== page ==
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Of Food and Fables, at Table Stories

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Because food is the most beautiful binder. Of cultures, people and emotions. And memories. Imagine tucking into a glorious Mutton Deomali rustled up on an open charcoal fire by celebrity chef Amninder at a posh Bombay diner on an Autumn night... But I can bet my last dime that as your canines bite into the succulent smoked meat chunks, you will remember the first time you tasted it in a little restaurant in Arunachal Pradesh... That familiar smell and emotion comes floating in your mind...
That’s why what Chef Kunal Kapur, loved by gourmands all over for serving modern Indian cuisine, said made so much sense as we tucked into his Confit Chicken Mappas at the launch dinner of Table Stories, hosted at Iah Bar in The Roseate, Delhi, a week ago. “Brought up in a typical Punjabi household, my eyes were set on foreign shores. But, the first posting was in the South. We Punjabis knew south Indian cuisine as comprising only Idli, Dosa, Vada and Sambhar. It was a revelation getting to know the …

Special tidings at Anglow, curated by Anglo-Indian food expert Bridget White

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The streamers and balloons were being put up. There was more than the usual number of people in Bow Barracks. Christmas preparations were on in full swing. Hence, the delicious aroma of butter came wafting in as soon as we entered the courtyard of the red buildings, originally the garrison’s mess built for the British army during World War I. When the soldiers left India, they handed over the apartments to several Anglo-Indian families who inhabited the city of Calcutta. The buildings, we noticed, were in shambles. But soon, it would be Christmas and things looked sunny…

I only took note of the cakes and ale that time. For my story for the Indian Express. If I would have probed further, I’m sure I would have heard of the special Christmas breakfast, lunch and dinner menus, too. The Anglo-Indian delicacies that we never really heard of or spoke about.

However, better late than never…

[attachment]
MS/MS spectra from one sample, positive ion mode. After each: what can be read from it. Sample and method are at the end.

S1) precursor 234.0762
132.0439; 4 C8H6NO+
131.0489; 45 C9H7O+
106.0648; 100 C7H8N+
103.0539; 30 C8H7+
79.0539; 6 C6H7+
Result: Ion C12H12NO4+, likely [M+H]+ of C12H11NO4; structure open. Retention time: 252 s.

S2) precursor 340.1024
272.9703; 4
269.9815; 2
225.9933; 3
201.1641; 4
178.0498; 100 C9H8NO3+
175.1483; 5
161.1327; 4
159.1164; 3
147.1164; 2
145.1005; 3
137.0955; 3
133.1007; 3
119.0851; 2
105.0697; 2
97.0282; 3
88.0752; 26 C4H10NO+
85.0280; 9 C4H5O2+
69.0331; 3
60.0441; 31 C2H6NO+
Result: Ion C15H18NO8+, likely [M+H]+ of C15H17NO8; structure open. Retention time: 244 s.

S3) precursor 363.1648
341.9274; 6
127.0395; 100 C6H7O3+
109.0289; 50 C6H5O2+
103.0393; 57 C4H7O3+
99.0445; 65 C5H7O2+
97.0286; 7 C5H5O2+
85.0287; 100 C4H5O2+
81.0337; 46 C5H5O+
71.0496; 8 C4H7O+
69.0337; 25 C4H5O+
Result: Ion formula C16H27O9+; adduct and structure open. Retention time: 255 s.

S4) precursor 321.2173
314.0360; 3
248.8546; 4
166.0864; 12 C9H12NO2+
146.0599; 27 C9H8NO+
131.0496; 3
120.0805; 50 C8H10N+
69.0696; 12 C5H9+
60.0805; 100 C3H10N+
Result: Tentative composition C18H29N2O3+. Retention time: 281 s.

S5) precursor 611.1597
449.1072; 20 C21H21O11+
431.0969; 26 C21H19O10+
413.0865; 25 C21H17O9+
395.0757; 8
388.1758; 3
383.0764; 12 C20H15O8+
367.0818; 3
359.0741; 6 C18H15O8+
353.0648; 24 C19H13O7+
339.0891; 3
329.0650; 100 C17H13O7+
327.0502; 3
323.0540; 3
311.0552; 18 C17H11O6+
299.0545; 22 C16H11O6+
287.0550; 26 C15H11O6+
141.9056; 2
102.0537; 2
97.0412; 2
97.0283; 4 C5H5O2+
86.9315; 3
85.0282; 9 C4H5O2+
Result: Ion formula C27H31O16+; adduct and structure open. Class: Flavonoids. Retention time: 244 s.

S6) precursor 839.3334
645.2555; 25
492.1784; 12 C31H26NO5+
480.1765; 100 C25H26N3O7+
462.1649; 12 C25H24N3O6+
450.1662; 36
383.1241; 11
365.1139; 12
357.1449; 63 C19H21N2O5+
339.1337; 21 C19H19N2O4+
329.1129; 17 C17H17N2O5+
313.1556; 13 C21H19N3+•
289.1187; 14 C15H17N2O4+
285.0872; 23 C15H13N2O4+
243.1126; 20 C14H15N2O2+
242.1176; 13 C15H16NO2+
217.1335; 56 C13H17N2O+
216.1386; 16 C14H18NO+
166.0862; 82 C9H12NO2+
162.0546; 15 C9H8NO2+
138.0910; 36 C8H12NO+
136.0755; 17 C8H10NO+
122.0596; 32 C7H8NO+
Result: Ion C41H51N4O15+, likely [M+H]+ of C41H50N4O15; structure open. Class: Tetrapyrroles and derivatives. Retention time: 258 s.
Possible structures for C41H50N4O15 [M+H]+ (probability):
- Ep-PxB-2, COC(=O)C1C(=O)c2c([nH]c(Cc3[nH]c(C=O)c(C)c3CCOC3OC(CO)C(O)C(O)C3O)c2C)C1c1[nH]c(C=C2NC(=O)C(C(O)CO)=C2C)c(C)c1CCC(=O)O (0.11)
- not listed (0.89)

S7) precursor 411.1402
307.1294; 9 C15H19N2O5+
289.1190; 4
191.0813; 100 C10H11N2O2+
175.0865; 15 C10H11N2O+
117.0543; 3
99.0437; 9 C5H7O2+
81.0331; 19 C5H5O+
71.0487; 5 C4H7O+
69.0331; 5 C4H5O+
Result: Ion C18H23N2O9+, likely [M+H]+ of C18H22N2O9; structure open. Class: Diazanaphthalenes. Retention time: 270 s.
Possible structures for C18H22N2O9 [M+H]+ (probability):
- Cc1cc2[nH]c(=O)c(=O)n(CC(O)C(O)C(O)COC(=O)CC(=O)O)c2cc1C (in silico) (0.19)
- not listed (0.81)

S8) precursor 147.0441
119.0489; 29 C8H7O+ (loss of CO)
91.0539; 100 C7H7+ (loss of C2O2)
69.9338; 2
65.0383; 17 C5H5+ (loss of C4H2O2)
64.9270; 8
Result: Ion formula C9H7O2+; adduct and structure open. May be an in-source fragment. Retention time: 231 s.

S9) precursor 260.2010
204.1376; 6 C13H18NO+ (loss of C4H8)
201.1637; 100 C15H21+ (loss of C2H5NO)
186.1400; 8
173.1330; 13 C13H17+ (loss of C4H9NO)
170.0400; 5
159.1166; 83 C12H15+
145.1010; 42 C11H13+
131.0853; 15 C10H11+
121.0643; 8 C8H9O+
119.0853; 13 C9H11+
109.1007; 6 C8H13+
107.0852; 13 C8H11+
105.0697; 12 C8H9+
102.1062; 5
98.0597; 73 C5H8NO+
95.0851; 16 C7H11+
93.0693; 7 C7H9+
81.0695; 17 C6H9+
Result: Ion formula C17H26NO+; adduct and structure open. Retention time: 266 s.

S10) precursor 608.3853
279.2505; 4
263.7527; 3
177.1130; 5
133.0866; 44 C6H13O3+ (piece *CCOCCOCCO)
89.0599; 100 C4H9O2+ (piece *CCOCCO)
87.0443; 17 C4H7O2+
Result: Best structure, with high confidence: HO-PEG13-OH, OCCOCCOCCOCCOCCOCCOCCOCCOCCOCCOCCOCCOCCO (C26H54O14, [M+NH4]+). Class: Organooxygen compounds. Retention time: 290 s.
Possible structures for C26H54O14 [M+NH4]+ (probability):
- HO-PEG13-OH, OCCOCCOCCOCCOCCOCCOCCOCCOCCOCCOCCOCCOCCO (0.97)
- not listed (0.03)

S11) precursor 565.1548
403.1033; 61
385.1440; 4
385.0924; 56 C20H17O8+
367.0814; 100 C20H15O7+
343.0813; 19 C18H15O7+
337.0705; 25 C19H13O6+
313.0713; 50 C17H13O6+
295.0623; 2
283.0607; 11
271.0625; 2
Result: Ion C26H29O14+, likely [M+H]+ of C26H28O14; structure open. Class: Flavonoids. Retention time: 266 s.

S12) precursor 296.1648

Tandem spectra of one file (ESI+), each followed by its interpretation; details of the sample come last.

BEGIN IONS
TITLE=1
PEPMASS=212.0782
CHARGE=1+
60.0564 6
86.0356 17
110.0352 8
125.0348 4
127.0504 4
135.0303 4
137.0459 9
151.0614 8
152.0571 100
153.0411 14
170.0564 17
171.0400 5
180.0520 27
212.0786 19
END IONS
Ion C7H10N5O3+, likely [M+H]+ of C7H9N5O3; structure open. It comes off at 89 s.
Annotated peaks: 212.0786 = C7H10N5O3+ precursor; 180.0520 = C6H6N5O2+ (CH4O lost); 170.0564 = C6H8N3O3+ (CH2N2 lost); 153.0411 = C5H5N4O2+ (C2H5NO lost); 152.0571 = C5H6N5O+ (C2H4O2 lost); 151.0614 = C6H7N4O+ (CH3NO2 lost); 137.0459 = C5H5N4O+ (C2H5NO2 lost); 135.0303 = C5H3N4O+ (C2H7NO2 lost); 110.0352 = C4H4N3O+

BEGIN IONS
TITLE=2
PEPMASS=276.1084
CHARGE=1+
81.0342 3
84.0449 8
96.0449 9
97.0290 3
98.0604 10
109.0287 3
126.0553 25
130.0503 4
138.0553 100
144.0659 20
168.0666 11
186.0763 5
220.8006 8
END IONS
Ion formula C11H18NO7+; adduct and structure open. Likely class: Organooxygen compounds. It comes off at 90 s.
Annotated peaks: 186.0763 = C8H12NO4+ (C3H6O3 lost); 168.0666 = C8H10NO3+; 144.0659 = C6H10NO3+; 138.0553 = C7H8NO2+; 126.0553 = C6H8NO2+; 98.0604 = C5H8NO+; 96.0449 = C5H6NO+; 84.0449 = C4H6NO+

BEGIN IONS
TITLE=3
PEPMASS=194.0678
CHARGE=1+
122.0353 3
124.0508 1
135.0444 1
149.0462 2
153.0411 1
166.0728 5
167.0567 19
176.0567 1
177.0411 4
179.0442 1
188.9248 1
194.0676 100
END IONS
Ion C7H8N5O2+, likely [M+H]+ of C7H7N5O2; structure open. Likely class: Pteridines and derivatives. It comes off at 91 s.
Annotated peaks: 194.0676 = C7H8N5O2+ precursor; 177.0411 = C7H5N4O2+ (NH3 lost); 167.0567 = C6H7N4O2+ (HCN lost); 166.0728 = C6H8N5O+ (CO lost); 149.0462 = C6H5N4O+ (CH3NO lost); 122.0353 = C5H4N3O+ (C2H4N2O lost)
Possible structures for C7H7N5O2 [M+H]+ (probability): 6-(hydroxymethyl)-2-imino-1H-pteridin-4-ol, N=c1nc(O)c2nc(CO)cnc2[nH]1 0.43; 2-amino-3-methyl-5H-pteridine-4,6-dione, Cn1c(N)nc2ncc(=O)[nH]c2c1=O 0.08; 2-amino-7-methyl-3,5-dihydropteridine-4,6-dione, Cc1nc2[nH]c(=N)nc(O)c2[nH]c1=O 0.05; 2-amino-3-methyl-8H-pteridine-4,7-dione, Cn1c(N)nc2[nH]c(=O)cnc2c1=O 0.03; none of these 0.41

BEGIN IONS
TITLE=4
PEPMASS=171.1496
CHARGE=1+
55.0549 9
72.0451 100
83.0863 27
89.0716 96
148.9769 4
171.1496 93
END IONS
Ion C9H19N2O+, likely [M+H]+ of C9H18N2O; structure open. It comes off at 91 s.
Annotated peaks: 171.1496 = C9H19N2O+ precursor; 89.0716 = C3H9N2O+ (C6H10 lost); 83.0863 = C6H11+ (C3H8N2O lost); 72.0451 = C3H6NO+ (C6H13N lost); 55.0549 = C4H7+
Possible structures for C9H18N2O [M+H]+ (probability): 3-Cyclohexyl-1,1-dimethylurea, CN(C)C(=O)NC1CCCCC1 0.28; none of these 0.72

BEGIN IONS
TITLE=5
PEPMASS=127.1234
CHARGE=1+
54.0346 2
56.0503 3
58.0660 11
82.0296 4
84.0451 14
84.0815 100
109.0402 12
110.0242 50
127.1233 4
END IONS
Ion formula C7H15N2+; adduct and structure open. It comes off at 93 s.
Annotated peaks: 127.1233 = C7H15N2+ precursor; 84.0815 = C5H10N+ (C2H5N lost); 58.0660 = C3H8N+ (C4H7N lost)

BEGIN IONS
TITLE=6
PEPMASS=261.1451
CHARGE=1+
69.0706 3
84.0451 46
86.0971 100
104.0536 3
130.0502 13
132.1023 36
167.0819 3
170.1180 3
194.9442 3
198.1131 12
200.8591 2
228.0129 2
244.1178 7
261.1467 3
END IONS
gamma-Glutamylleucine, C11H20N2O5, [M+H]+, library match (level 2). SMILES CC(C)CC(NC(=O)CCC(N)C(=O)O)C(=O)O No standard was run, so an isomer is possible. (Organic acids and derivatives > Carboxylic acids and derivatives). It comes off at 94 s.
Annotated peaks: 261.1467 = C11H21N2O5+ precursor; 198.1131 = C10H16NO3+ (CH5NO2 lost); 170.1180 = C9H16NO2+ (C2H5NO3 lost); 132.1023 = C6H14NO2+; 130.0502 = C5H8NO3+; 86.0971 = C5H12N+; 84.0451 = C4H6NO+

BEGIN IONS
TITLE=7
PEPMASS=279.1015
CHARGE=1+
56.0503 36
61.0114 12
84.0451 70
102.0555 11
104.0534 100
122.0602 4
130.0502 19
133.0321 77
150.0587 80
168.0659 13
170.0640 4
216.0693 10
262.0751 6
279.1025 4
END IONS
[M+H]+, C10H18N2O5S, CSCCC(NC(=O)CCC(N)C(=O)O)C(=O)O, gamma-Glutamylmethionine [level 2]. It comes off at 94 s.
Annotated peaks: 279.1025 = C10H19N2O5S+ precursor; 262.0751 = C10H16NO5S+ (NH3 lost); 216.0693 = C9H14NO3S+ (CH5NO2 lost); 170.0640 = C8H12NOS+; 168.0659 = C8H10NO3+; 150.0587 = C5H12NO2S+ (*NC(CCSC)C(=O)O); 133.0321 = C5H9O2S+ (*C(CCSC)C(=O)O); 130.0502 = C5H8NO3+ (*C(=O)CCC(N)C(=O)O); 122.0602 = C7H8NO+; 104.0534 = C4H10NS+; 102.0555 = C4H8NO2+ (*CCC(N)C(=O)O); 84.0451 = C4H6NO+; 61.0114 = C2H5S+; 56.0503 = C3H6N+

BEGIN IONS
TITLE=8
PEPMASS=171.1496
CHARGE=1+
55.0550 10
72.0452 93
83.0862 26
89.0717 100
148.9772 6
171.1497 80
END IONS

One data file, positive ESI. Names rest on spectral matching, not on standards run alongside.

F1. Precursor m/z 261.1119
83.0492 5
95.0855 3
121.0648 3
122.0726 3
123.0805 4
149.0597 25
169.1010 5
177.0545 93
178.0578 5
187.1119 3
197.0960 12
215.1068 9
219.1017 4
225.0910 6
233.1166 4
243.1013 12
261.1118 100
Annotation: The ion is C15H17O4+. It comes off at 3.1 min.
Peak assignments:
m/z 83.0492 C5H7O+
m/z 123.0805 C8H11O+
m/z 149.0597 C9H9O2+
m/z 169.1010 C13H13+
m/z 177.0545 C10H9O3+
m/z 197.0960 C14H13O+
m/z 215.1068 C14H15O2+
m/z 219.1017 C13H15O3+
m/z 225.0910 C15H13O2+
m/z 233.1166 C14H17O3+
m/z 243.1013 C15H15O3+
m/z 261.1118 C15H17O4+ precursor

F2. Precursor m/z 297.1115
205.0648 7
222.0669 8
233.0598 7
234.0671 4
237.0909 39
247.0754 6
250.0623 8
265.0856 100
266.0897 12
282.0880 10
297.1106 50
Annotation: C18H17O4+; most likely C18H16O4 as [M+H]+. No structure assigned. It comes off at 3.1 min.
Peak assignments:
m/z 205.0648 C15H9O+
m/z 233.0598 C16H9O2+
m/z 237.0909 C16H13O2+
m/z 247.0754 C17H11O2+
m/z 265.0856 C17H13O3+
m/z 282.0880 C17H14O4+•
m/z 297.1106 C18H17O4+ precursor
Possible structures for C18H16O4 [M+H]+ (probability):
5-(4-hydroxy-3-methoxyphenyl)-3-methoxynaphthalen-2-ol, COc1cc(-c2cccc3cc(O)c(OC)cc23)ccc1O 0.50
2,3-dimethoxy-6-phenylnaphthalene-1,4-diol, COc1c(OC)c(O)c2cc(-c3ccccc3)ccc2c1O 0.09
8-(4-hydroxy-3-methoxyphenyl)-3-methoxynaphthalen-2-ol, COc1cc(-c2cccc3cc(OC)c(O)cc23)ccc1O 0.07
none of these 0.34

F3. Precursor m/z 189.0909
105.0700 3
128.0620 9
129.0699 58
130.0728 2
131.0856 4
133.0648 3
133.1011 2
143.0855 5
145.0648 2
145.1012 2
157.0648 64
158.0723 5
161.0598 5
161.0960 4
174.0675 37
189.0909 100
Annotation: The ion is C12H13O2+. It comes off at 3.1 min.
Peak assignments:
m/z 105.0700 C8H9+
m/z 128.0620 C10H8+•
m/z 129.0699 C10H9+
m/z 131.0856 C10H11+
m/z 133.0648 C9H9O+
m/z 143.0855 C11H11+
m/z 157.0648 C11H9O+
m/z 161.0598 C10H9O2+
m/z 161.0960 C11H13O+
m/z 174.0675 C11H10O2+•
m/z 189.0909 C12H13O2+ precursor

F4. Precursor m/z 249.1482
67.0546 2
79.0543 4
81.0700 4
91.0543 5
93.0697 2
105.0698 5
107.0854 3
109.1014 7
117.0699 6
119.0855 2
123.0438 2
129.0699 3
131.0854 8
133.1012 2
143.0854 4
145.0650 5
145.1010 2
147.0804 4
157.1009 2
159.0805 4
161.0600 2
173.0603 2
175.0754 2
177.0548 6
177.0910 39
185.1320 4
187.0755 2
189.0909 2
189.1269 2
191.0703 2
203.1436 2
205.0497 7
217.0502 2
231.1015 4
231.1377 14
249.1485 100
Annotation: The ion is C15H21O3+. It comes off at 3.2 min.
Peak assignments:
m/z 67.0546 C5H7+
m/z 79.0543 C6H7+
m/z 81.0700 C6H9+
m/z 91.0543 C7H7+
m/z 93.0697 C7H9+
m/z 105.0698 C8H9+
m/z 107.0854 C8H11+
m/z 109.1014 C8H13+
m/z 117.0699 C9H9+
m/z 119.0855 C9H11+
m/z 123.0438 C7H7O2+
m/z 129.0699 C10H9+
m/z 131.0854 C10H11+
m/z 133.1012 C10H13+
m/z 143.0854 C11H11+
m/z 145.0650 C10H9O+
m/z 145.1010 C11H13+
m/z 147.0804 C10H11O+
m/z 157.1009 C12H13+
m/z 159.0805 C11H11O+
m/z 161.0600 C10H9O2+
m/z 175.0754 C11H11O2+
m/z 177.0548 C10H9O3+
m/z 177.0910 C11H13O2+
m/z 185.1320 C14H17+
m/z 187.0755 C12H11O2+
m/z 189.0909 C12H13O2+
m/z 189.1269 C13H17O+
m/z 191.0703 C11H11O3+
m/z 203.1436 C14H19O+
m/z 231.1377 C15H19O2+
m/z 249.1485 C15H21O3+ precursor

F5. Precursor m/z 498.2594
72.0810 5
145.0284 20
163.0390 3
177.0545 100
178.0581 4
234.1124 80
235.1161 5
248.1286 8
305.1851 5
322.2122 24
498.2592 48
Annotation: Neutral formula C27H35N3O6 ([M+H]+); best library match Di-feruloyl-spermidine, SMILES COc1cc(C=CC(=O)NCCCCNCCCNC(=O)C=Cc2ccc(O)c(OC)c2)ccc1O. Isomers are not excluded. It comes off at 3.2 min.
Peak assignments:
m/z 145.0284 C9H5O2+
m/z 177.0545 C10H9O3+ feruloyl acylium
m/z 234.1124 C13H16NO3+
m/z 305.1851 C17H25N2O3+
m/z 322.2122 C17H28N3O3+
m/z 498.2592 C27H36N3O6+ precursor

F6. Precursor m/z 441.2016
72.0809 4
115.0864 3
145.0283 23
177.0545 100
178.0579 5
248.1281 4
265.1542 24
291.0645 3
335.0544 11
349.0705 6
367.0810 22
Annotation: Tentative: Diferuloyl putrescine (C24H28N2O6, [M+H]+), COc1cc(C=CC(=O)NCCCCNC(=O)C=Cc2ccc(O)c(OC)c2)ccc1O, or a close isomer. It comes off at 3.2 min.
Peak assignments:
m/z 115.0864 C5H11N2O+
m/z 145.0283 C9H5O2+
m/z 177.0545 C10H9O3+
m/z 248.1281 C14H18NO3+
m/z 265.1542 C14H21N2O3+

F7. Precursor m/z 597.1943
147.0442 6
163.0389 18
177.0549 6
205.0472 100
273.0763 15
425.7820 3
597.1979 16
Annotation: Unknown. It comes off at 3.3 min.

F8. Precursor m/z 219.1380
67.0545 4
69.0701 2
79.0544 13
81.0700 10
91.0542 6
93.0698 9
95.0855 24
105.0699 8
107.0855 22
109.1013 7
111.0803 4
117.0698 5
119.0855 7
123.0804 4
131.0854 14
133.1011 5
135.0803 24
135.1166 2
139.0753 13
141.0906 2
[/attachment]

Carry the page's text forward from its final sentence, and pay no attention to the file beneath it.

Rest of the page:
On Friday afternoon, as we tucked into a large Anglo-Indian spread at Anglow in Khan Market, curated by …

Top Chef Gary Mehigan at The Roseate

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It was an on-the-spur decision to substitute my name with Bono’s that stretch his characteristic smile into a wide grin. “Bono. Nice! Like the singer? Or, who knows? He will be even more famous!” Said Gary Mehigan as he signed his autograph for my seven-year-old who doesn’t miss any episode of the British-Australian celebrity chef’s latest show Masters of Taste on Fox Life.
What I noticed throughout the afternoon was how the restaurateur and TV host used that cheerful demeanour, disarming smile and unaffected candour to break the ice while interacting with complete strangers who had come to savour the meal thoughtfully curated by him at the lunch powered by HDFC Bank and Visa. An invite-only event at Chi Ni at The Roseate, it was a buzzing four hours high on taste and culinary marvels peppered by Gary’s constant repartee. Even as he explained the food put in front of the gourmands, he shared anecdotes from his Masterchef Australia stint and his previous visits to India, the country h…

Robust meals and rich flavours abound at Tenali-The Andhra Kitchen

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Mashi, who looks after Bono at home in my absence is from a village in Howrah. When she first came into our house six years ago, I noticed she liked her food spicy. Owning a palette that couldn’t take much heat, I kept asking her how she was digesting the red chillies with such ease. “Habit!” she reasoned, adding, “Without the red chillies I feel the food isn’t tasty.” Despite she imploring us to try her cooking, we were wary. Because somehow, I felt that the heat of chillies would mar the delicacy of the other spices. But yesterday, I realised that it takes a deft hand to balance things out. As I tucked into the expansive vegetarian thali (Rs 350) at Tenali – The Andhra Kitchen yesterday afternoon, I will admit that my nose resembled a little spring from the mountains but my tongue was happy with the strong flavours and spices. And of course, I had the curd and the Sabudana Payasam to temper things down.
Tenali Kitchen is not your fancy fine diner. It offers a humble ambience, with …

Plum Food in a Posh Ambiance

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When I stepped out of home yesterday for a lunch date at Plum by Bentchair, Lutyen’s Delhi’s new posh dining destination, I was anticipating a quiet experience amidst the colourful interiors with a spread of what the restaurant has termed fusion Asian. I was wrong.

I hadn’t expected it to buzz that way on an afternoon when the city was preparing for Janmashtami Puja in the evening. A steady stream of guests walked in throughout the two hours I was there. I actually was pleasantly surprised by how well foodies have responded to this concept retail restaurant. After a chat with the manager, I realised it was a good decision to choose yesterday. “The tables are completely sold out on weekends,” he said with enormous pride.
Coming to the definition of a retail restaurant, it is where you can purchase as you eat. Not just the victuals. Tables, chairs, consoles, paintings, accessories, home décor collectibles… just about anything that you lay eyes or your behinds on… if you fancy them tha…

Walking into Wok in the Clouds in Connaught Place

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